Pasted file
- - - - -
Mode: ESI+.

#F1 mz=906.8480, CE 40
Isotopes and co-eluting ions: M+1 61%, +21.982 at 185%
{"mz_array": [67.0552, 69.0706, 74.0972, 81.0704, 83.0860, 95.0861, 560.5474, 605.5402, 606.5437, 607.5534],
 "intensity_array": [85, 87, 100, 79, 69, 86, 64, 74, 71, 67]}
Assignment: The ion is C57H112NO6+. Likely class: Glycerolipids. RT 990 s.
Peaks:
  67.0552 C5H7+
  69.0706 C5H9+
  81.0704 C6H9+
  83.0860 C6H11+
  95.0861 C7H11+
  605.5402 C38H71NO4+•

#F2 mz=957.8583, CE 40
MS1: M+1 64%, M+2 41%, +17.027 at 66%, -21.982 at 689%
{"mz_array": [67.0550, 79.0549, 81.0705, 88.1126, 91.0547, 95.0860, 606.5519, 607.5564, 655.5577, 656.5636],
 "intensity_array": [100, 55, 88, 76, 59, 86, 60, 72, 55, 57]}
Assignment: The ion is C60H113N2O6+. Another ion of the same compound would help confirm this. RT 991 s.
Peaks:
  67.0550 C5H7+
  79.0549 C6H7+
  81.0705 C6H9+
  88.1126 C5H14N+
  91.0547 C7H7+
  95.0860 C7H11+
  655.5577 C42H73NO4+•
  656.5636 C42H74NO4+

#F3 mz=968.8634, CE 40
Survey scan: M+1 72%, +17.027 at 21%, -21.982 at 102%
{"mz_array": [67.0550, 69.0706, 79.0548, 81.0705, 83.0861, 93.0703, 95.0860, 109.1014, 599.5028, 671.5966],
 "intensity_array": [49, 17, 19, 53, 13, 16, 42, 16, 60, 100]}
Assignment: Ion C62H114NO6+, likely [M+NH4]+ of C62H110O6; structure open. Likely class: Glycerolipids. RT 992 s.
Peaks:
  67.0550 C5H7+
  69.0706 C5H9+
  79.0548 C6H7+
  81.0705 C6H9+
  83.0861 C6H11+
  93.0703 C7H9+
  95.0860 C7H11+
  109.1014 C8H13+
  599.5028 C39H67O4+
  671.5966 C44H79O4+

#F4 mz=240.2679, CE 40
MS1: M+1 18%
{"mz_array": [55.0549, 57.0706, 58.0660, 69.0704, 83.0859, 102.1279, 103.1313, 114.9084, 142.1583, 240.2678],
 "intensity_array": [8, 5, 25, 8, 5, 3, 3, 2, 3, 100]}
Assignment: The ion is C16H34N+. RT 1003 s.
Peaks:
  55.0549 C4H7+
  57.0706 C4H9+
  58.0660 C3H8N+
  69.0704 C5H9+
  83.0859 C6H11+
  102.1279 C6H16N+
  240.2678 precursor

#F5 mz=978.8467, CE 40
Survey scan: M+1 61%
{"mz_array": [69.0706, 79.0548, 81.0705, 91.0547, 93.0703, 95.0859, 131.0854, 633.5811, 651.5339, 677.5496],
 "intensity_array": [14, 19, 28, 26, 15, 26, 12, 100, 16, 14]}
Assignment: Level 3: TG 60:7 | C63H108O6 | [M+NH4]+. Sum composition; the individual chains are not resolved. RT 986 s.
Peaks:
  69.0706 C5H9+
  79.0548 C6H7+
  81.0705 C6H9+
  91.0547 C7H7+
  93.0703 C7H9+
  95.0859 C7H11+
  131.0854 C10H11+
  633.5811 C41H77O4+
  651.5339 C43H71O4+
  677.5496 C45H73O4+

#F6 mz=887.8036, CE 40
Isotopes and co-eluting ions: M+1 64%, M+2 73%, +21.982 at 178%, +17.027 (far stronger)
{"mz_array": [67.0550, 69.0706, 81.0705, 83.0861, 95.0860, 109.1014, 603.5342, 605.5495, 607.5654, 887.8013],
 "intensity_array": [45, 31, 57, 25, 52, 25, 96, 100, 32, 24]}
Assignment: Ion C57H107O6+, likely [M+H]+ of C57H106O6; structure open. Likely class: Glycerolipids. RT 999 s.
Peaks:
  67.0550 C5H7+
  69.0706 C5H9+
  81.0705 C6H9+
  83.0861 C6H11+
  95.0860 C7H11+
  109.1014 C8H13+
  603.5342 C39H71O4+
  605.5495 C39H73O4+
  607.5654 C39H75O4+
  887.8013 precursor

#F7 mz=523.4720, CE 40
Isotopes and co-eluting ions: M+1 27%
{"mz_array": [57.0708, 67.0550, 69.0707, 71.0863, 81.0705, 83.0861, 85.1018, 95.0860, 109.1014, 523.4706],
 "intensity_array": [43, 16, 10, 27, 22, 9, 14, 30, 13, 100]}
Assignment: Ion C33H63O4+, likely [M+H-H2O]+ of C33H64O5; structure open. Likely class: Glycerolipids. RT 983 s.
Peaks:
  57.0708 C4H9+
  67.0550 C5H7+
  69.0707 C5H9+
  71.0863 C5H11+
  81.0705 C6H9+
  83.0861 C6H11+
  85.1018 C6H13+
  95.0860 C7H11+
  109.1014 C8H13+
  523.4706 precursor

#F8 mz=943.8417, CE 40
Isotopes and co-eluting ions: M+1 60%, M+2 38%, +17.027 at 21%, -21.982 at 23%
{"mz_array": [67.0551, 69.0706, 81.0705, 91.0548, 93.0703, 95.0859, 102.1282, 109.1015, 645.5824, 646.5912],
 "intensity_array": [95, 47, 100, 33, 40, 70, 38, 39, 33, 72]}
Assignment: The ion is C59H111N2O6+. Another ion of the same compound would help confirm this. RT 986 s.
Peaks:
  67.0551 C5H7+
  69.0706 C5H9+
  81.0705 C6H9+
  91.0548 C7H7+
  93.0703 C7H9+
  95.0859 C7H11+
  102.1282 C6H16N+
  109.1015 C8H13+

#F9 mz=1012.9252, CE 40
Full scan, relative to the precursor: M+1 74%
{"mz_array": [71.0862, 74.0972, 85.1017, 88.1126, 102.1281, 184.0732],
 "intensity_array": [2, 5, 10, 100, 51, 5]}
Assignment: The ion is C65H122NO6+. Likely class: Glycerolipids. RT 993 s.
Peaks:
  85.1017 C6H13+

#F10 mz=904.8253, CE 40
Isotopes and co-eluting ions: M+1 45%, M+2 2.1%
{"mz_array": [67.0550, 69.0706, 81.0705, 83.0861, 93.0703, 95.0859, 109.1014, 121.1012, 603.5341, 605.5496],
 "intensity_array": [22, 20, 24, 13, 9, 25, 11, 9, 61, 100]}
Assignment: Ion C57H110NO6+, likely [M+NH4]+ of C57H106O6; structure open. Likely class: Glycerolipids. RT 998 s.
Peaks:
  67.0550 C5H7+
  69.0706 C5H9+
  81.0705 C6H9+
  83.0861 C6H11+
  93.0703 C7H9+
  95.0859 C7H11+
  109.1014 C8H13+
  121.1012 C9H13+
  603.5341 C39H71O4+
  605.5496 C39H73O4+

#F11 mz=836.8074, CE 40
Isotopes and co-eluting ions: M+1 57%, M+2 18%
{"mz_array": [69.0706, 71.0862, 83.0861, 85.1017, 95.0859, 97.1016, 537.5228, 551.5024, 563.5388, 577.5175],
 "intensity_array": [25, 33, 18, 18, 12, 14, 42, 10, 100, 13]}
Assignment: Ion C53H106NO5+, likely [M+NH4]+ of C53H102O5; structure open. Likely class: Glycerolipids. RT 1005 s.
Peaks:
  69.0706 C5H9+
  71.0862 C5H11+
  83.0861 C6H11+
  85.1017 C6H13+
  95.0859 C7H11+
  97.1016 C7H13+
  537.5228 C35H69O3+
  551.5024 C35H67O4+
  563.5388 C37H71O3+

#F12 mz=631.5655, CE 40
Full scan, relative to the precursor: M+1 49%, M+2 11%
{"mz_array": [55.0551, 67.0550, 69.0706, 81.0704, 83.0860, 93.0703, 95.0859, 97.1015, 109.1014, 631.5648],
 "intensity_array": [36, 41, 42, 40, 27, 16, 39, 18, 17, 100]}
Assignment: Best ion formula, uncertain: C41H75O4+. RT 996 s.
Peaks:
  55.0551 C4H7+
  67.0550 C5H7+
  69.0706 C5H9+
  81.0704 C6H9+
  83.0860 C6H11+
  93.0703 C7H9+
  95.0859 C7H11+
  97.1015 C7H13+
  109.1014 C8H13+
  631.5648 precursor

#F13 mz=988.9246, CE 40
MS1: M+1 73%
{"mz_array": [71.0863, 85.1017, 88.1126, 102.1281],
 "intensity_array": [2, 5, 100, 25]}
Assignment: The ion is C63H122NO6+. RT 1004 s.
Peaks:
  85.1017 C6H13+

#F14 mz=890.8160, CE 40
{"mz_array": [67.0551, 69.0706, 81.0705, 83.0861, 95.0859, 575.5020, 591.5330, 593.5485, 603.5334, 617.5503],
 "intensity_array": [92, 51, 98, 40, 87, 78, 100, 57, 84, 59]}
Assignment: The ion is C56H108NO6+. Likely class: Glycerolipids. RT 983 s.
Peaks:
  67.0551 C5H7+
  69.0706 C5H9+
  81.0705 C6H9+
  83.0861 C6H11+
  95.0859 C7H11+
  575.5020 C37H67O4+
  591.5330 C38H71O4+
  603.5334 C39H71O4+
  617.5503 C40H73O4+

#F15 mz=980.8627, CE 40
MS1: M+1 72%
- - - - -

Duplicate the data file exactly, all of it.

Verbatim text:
Mode: ESI+.

#F1 mz=906.8480, CE 40
Isotopes and co-eluting ions: M+1 61%, +21.982 at 185%
{"mz_array": [67.0552, 69.0706, 74.0972, 81.0704, 83.0860, 95.0861, 560.5474, 605.5402, 606.5437, 607.5534],
 "intensity_array": [85, 87, 100, 79, 69, 86, 64, 74, 71, 67]}
Assignment: The ion is C57H112NO6+. Likely class: Glycerolipids. RT 990 s.
Peaks:
  67.0552 C5H7+
  69.0706 C5H9+
  81.0704 C6H9+
  83.0860 C6H11+
  95.0861 C7H11+
  605.5402 C38H71NO4+•

#F2 mz=957.8583, CE 40
MS1: M+1 64%, M+2 41%, +17.027 at 66%, -21.982 at 689%
{"mz_array": [67.0550, 79.0549, 81.0705, 88.1126, 91.0547, 95.0860, 606.5519, 607.5564, 655.5577, 656.5636],
 "intensity_array": [100, 55, 88, 76, 59, 86, 60, 72, 55, 57]}
Assignment: The ion is C60H113N2O6+. Another ion of the same compound would help confirm this. RT 991 s.
Peaks:
  67.0550 C5H7+
  79.0549 C6H7+
  81.0705 C6H9+
  88.1126 C5H14N+
  91.0547 C7H7+
  95.0860 C7H11+
  655.5577 C42H73NO4+•
  656.5636 C42H74NO4+

#F3 mz=968.8634, CE 40
Survey scan: M+1 72%, +17.027 at 21%, -21.982 at 102%
{"mz_array": [67.0550, 69.0706, 79.0548, 81.0705, 83.0861, 93.0703, 95.0860, 109.1014, 599.5028, 671.5966],
 "intensity_array": [49, 17, 19, 53, 13, 16, 42, 16, 60, 100]}
Assignment: Ion C62H114NO6+, likely [M+NH4]+ of C62H110O6; structure open. Likely class: Glycerolipids. RT 992 s.
Peaks:
  67.0550 C5H7+
  69.0706 C5H9+
  79.0548 C6H7+
  81.0705 C6H9+
  83.0861 C6H11+
  93.0703 C7H9+
  95.0860 C7H11+
  109.1014 C8H13+
  599.5028 C39H67O4+
  671.5966 C44H79O4+

#F4 mz=240.2679, CE 40
MS1: M+1 18%
{"mz_array": [55.0549, 57.0706, 58.0660, 69.0704, 83.0859, 102.1279, 103.1313, 114.9084, 142.1583, 240.2678],
 "intensity_array": [8, 5, 25, 8, 5, 3, 3, 2, 3, 100]}
Assignment: The ion is C16H34N+. RT 1003 s.
Peaks:
  55.0549 C4H7+
  57.0706 C4H9+
  58.0660 C3H8N+
  69.0704 C5H9+
  83.0859 C6H11+
  102.1279 C6H16N+
  240.2678 precursor

#F5 mz=978.8467, CE 40
Survey scan: M+1 61%
{"mz_array": [69.0706, 79.0548, 81.0705, 91.0547, 93.0703, 95.0859, 131.0854, 633.5811, 651.5339, 677.5496],
 "intensity_array": [14, 19, 28, 26, 15, 26, 12, 100, 16, 14]}
Assignment: Level 3: TG 60:7 | C63H108O6 | [M+NH4]+. Sum composition; the individual chains are not resolved. RT 986 s.
Peaks:
  69.0706 C5H9+
  79.0548 C6H7+
  81.0705 C6H9+
  91.0547 C7H7+
  93.0703 C7H9+
  95.0859 C7H11+
  131.0854 C10H11+
  633.5811 C41H77O4+
  651.5339 C43H71O4+
  677.5496 C45H73O4+

#F6 mz=887.8036, CE 40
Isotopes and co-eluting ions: M+1 64%, M+2 73%, +21.982 at 178%, +17.027 (far stronger)
{"mz_array": [67.0550, 69.0706, 81.0705, 83.0861, 95.0860, 109.1014, 603.5342, 605.5495, 607.5654, 887.8013],
 "intensity_array": [45, 31, 57, 25, 52, 25, 96, 100, 32, 24]}
Assignment: Ion C57H107O6+, likely [M+H]+ of C57H106O6; structure open. Likely class: Glycerolipids. RT 999 s.
Peaks:
  67.0550 C5H7+
  69.0706 C5H9+
  81.0705 C6H9+
  83.0861 C6H11+
  95.0860 C7H11+
  109.1014 C8H13+
  603.5342 C39H71O4+
  605.5495 C39H73O4+
  607.5654 C39H75O4+
  887.8013 precursor

#F7 mz=523.4720, CE 40
Isotopes and co-eluting ions: M+1 27%
{"mz_array": [57.0708, 67.0550, 69.0707, 71.0863, 81.0705, 83.0861, 85.1018, 95.0860, 109.1014, 523.4706],
 "intensity_array": [43, 16, 10, 27, 22, 9, 14, 30, 13, 100]}
Assignment: Ion C33H63O4+, likely [M+H-H2O]+ of C33H64O5; structure open. Likely class: Glycerolipids. RT 983 s.
Peaks:
  57.0708 C4H9+
  67.0550 C5H7+
  69.0707 C5H9+
  71.0863 C5H11+
  81.0705 C6H9+
  83.0861 C6H11+
  85.1018 C6H13+
  95.0860 C7H11+
  109.1014 C8H13+
  523.4706 precursor

#F8 mz=943.8417, CE 40
Isotopes and co-eluting ions: M+1 60%, M+2 38%, +17.027 at 21%, -21.982 at 23%
{"mz_array": [67.0551, 69.0706, 81.0705, 91.0548, 93.0703, 95.0859, 102.1282, 109.1015, 645.5824, 646.5912],
 "intensity_array": [95, 47, 100, 33, 40, 70, 38, 39, 33, 72]}
Assignment: The ion is C59H111N2O6+. Another ion of the same compound would help confirm this. RT 986 s.
Peaks:
  67.0551 C5H7+
  69.0706 C5H9+
  81.0705 C6H9+
  91.0548 C7H7+
  93.0703 C7H9+
  95.0859 C7H11+
  102.1282 C6H16N+
  109.1015 C8H13+

#F9 mz=1012.9252, CE 40
Full scan, relative to the precursor: M+1 74%
{"mz_array": [71.0862, 74.0972, 85.1017, 88.1126, 102.1281, 184.0732],
 "intensity_array": [2, 5, 10, 100, 51, 5]}
Assignment: The ion is C65H122NO6+. Likely class: Glycerolipids. RT 993 s.
Peaks:
  85.1017 C6H13+

#F10 mz=904.8253, CE 40
Isotopes and co-eluting ions: M+1 45%, M+2 2.1%
{"mz_array": [67.0550, 69.0706, 81.0705, 83.0861, 93.0703, 95.0859, 109.1014, 121.1012, 603.5341, 605.5496],
 "intensity_array": [22, 20, 24, 13, 9, 25, 11, 9, 61, 100]}
Assignment: Ion C57H110NO6+, likely [M+NH4]+ of C57H106O6; structure open. Likely class: Glycerolipids. RT 998 s.
Peaks:
  67.0550 C5H7+
  69.0706 C5H9+
  81.0705 C6H9+
  83.0861 C6H11+
  93.0703 C7H9+
  95.0859 C7H11+
  109.1014 C8H13+
  121.1012 C9H13+
  603.5341 C39H71O4+
  605.5496 C39H73O4+

#F11 mz=836.8074, CE 40
Isotopes and co-eluting ions: M+1 57%, M+2 18%
{"mz_array": [69.0706, 71.0862, 83.0861, 85.1017, 95.0859, 97.1016, 537.5228, 551.5024, 563.5388, 577.5175],
 "intensity_array": [25, 33, 18, 18, 12, 14, 42, 10, 100, 13]}
Assignment: Ion C53H106NO5+, likely [M+NH4]+ of C53H102O5; structure open. Likely class: Glycerolipids. RT 1005 s.
Peaks:
  69.0706 C5H9+
  71.0862 C5H11+
  83.0861 C6H11+
  85.1017 C6H13+
  95.0859 C7H11+
  97.1016 C7H13+
  537.5228 C35H69O3+
  551.5024 C35H67O4+
  563.5388 C37H71O3+

#F12 mz=631.5655, CE 40
Full scan, relative to the precursor: M+1 49%, M+2 11%
{"mz_array": [55.0551, 67.0550, 69.0706, 81.0704, 83.0860, 93.0703, 95.0859, 97.1015, 109.1014, 631.5648],
 "intensity_array": [36, 41, 42, 40, 27, 16, 39, 18, 17, 100]}
Assignment: Best ion formula, uncertain: C41H75O4+. RT 996 s.
Peaks:
  55.0551 C4H7+
  67.0550 C5H7+
  69.0706 C5H9+
  81.0704 C6H9+
  83.0860 C6H11+
  93.0703 C7H9+
  95.0859 C7H11+
  97.1015 C7H13+
  109.1014 C8H13+
  631.5648 precursor

#F13 mz=988.9246, CE 40
MS1: M+1 73%
{"mz_array": [71.0863, 85.1017, 88.1126, 102.1281],
 "intensity_array": [2, 5, 100, 25]}
Assignment: The ion is C63H122NO6+. RT 1004 s.
Peaks:
  85.1017 C6H13+

#F14 mz=890.8160, CE 40
{"mz_array": [67.0551, 69.0706, 81.0705, 83.0861, 95.0859, 575.5020, 591.5330, 593.5485, 603.5334, 617.5503],
 "intensity_array": [92, 51, 98, 40, 87, 78, 100, 57, 84, 59]}
Assignment: The ion is C56H108NO6+. Likely class: Glycerolipids. RT 983 s.
Peaks:
  67.0551 C5H7+
  69.0706 C5H9+
  81.0705 C6H9+
  83.0861 C6H11+
  95.0859 C7H11+
  575.5020 C37H67O4+
  591.5330 C38H71O4+
  603.5334 C39H71O4+
  617.5503 C40H73O4+

#F15 mz=980.8627, CE 40
MS1: M+1 72%